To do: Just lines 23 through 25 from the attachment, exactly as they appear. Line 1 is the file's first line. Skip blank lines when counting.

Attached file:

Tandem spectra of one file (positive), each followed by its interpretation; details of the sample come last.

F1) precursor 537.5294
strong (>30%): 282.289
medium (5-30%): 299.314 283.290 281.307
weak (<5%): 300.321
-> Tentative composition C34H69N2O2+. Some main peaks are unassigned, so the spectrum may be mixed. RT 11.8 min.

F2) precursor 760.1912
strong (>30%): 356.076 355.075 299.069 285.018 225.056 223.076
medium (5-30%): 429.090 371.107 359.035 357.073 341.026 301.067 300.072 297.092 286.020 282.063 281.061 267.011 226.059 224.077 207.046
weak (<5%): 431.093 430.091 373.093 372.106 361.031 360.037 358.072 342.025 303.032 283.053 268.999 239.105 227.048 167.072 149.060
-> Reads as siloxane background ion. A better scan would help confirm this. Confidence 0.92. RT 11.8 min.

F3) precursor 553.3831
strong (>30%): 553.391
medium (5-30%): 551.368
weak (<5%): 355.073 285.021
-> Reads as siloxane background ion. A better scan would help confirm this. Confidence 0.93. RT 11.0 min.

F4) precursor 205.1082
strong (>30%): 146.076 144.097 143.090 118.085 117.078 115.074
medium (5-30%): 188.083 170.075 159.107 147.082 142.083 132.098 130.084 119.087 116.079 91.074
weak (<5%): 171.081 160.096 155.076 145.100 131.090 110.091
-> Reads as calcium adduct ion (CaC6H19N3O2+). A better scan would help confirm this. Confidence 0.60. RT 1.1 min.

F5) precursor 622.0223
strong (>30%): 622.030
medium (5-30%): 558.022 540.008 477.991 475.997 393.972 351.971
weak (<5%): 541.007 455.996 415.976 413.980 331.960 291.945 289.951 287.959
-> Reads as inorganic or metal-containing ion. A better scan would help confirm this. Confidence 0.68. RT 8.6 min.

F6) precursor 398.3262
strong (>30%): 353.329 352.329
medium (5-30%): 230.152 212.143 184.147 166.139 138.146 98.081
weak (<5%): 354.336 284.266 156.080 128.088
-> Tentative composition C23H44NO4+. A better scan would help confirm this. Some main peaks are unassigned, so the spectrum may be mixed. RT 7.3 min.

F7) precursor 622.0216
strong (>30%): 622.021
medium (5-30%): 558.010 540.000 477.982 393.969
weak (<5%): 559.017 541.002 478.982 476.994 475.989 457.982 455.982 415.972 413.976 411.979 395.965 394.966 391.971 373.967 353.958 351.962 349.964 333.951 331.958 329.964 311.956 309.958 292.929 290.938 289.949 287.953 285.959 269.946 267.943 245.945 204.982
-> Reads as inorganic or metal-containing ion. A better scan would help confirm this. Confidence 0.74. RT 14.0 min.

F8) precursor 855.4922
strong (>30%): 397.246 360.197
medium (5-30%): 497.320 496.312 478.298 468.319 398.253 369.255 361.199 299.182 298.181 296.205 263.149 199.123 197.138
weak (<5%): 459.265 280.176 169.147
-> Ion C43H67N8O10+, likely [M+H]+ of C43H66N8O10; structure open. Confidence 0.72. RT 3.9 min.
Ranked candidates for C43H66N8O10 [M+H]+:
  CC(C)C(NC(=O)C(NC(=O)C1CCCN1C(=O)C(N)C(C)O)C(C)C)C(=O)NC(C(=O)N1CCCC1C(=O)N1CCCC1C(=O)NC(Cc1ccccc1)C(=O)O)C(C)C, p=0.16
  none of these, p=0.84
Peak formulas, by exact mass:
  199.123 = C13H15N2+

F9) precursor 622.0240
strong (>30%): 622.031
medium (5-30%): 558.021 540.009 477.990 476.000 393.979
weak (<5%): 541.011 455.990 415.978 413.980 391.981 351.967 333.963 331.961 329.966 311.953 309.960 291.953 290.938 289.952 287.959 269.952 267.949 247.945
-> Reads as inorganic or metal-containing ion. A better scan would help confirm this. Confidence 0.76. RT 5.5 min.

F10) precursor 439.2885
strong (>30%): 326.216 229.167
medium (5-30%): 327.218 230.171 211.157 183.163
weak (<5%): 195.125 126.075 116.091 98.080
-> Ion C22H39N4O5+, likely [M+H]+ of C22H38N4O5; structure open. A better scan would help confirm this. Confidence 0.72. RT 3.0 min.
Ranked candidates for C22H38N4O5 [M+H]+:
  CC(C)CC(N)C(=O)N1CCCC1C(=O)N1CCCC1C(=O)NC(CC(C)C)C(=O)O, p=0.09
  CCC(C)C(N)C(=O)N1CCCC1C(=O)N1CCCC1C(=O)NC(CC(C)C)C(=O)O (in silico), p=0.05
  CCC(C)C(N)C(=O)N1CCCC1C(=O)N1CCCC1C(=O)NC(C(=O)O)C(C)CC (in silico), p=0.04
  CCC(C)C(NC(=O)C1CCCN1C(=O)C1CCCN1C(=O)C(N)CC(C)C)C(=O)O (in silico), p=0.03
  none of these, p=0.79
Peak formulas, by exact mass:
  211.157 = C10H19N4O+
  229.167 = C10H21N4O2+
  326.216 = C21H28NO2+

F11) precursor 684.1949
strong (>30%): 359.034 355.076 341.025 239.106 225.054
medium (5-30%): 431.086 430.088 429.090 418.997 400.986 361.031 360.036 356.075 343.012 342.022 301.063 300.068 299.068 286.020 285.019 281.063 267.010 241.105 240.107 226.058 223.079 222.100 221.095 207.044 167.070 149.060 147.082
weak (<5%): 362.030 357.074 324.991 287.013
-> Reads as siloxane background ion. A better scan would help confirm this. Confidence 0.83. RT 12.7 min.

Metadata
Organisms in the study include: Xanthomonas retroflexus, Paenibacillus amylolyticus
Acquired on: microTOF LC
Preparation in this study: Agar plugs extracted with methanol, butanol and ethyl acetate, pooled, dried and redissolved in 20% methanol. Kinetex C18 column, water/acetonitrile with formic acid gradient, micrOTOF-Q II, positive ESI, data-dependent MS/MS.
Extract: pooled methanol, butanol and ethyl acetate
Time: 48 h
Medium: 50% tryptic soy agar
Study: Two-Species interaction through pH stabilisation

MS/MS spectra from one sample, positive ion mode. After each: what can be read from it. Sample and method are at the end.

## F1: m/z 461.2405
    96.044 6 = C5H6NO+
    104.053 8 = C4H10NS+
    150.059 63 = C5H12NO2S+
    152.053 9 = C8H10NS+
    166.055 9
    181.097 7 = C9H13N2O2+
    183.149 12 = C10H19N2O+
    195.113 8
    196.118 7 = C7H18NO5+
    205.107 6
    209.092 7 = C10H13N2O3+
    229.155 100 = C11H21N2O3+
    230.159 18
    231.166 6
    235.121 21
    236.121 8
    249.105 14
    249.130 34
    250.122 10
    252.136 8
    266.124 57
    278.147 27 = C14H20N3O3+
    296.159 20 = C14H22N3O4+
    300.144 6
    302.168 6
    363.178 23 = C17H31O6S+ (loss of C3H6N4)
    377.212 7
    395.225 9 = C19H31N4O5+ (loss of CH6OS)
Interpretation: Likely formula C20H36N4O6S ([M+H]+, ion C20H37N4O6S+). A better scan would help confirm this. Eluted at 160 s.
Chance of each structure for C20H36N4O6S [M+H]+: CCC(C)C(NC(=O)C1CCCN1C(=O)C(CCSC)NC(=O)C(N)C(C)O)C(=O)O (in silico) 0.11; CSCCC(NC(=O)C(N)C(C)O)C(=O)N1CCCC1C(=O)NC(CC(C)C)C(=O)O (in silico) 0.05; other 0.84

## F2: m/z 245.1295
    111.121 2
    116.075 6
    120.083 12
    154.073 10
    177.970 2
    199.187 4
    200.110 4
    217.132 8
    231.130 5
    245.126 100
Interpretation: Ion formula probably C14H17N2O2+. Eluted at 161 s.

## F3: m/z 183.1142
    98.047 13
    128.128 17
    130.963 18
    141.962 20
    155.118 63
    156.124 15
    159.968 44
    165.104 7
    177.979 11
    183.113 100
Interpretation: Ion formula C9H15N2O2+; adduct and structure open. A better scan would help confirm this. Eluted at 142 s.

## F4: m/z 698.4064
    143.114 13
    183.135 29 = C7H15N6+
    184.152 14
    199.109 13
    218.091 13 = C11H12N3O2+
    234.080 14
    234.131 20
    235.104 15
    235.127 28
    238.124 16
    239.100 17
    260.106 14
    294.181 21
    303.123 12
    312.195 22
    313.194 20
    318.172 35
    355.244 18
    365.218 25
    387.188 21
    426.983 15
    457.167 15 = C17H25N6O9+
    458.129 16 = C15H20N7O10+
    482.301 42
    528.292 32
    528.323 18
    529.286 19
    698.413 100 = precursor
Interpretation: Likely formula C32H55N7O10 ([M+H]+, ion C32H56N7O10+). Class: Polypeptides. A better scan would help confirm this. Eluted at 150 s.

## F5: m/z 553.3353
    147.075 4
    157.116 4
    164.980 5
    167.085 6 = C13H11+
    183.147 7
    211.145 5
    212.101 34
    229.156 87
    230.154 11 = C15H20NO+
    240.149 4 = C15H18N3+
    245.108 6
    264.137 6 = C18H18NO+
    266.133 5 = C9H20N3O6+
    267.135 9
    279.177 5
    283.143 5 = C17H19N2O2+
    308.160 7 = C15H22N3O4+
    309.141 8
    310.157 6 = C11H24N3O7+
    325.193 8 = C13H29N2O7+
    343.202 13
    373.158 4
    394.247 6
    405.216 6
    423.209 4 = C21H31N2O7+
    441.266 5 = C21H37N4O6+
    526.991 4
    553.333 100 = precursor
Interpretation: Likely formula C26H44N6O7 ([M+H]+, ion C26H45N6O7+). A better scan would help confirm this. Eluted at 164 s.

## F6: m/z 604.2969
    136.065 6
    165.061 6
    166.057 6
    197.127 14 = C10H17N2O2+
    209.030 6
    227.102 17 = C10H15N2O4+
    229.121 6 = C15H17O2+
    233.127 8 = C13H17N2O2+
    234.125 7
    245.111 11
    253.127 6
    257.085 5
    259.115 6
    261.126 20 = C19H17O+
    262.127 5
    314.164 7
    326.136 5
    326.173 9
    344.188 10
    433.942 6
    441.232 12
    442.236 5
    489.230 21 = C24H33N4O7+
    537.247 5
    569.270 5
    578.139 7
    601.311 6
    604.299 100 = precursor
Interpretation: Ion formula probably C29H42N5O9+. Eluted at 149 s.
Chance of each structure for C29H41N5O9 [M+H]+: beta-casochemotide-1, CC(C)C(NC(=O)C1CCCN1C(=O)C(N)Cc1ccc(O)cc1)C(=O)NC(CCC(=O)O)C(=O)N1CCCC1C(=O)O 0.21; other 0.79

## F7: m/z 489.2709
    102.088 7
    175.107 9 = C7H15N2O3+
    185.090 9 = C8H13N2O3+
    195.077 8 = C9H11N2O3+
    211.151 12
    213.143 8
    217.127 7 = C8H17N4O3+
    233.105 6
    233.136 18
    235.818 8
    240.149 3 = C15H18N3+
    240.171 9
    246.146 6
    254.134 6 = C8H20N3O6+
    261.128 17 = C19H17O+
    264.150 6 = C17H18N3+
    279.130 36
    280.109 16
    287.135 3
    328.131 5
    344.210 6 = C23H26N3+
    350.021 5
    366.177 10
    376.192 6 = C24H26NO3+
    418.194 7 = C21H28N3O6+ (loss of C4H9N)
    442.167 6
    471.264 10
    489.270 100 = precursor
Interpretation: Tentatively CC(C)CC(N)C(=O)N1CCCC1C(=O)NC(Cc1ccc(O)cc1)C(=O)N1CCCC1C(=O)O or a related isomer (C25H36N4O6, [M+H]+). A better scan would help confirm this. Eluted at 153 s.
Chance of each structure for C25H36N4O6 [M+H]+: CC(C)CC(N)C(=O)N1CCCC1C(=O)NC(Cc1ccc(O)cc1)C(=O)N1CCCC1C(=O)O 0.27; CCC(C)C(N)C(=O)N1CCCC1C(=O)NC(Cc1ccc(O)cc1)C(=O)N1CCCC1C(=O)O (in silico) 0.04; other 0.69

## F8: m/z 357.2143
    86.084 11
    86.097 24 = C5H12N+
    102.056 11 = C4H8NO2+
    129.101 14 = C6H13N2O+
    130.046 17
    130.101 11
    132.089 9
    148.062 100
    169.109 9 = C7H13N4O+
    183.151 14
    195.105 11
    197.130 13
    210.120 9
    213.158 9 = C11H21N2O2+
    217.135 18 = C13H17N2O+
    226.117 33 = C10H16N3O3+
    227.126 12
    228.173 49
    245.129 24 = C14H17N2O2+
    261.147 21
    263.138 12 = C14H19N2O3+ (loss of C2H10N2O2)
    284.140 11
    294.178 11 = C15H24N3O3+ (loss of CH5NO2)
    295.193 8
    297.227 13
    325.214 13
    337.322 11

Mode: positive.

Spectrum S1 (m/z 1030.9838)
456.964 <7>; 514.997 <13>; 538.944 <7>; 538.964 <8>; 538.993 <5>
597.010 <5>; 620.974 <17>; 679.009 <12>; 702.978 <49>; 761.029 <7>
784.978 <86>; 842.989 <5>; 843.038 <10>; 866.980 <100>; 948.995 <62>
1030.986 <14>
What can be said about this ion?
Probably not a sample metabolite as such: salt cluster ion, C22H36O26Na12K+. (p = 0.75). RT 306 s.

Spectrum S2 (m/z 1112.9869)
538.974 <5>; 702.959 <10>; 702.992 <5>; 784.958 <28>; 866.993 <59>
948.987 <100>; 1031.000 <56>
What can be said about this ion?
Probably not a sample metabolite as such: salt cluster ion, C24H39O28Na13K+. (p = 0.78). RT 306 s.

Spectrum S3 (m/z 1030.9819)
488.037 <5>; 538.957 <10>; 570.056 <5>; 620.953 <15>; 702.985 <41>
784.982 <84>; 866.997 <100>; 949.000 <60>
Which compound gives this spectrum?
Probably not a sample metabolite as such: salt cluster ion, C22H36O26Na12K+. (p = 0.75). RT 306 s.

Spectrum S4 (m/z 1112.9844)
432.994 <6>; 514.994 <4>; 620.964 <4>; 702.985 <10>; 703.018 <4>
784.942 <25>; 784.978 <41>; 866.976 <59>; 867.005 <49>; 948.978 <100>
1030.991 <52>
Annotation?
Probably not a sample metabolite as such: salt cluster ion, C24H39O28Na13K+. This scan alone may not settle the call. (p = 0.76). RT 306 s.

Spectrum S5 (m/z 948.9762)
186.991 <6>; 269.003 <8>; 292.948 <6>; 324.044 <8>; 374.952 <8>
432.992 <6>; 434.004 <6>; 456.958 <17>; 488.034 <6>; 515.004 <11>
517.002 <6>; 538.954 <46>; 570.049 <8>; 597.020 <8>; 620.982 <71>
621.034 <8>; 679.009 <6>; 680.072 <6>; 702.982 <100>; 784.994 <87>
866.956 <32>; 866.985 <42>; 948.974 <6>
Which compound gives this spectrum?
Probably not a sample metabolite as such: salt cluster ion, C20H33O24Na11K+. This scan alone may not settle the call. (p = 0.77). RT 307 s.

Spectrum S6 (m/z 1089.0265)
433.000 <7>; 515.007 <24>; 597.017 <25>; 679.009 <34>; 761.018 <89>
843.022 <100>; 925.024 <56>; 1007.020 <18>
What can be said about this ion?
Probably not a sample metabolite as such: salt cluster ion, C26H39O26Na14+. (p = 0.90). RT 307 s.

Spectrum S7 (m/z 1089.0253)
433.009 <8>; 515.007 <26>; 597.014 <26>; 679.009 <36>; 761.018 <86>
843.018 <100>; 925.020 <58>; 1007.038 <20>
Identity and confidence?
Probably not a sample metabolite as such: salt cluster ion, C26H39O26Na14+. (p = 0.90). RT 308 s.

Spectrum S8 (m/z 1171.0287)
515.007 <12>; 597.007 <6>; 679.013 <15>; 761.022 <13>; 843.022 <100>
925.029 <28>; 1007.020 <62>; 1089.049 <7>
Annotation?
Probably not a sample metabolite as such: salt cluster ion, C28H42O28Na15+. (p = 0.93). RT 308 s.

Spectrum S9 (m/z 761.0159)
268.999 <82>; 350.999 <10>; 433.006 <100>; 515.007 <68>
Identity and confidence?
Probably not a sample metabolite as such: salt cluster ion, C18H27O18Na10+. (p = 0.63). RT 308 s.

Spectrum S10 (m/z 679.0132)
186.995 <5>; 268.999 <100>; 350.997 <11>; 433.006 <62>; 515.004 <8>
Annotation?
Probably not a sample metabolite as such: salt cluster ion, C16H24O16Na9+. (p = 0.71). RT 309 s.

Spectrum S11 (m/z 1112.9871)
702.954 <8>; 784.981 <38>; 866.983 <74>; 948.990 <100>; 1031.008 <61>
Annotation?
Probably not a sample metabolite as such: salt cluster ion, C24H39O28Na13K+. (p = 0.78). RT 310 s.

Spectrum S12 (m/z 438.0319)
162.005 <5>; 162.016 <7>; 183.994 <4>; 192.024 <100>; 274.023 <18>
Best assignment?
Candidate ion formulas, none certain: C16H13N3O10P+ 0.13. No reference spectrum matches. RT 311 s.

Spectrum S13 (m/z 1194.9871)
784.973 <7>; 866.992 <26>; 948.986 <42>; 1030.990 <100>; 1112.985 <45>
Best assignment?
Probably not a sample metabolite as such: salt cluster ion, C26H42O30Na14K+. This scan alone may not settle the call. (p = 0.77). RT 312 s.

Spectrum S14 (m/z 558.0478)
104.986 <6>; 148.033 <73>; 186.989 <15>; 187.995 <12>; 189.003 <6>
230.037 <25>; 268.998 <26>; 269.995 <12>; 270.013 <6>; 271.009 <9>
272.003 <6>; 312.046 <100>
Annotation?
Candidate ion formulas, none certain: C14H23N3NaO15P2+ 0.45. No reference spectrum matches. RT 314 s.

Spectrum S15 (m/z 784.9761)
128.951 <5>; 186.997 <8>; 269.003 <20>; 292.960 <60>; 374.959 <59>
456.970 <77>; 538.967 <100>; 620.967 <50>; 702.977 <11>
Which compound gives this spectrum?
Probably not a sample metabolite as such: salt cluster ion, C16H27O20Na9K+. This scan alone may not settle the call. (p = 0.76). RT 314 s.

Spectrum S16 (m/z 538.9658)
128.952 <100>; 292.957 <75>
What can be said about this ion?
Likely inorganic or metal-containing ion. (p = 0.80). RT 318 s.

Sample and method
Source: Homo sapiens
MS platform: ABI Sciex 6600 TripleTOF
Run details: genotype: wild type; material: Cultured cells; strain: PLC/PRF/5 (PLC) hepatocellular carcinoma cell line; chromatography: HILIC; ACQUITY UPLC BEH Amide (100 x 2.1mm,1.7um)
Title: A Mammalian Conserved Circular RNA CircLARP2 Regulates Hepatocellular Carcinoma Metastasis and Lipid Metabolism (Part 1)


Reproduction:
strong (>30%): 622.030
medium (5-30%): 558.022 540.008 477.991 475.997 393.972 351.971
weak (<5%): 541.007 455.996 415.976 413.980 331.960 291.945 289.951 287.959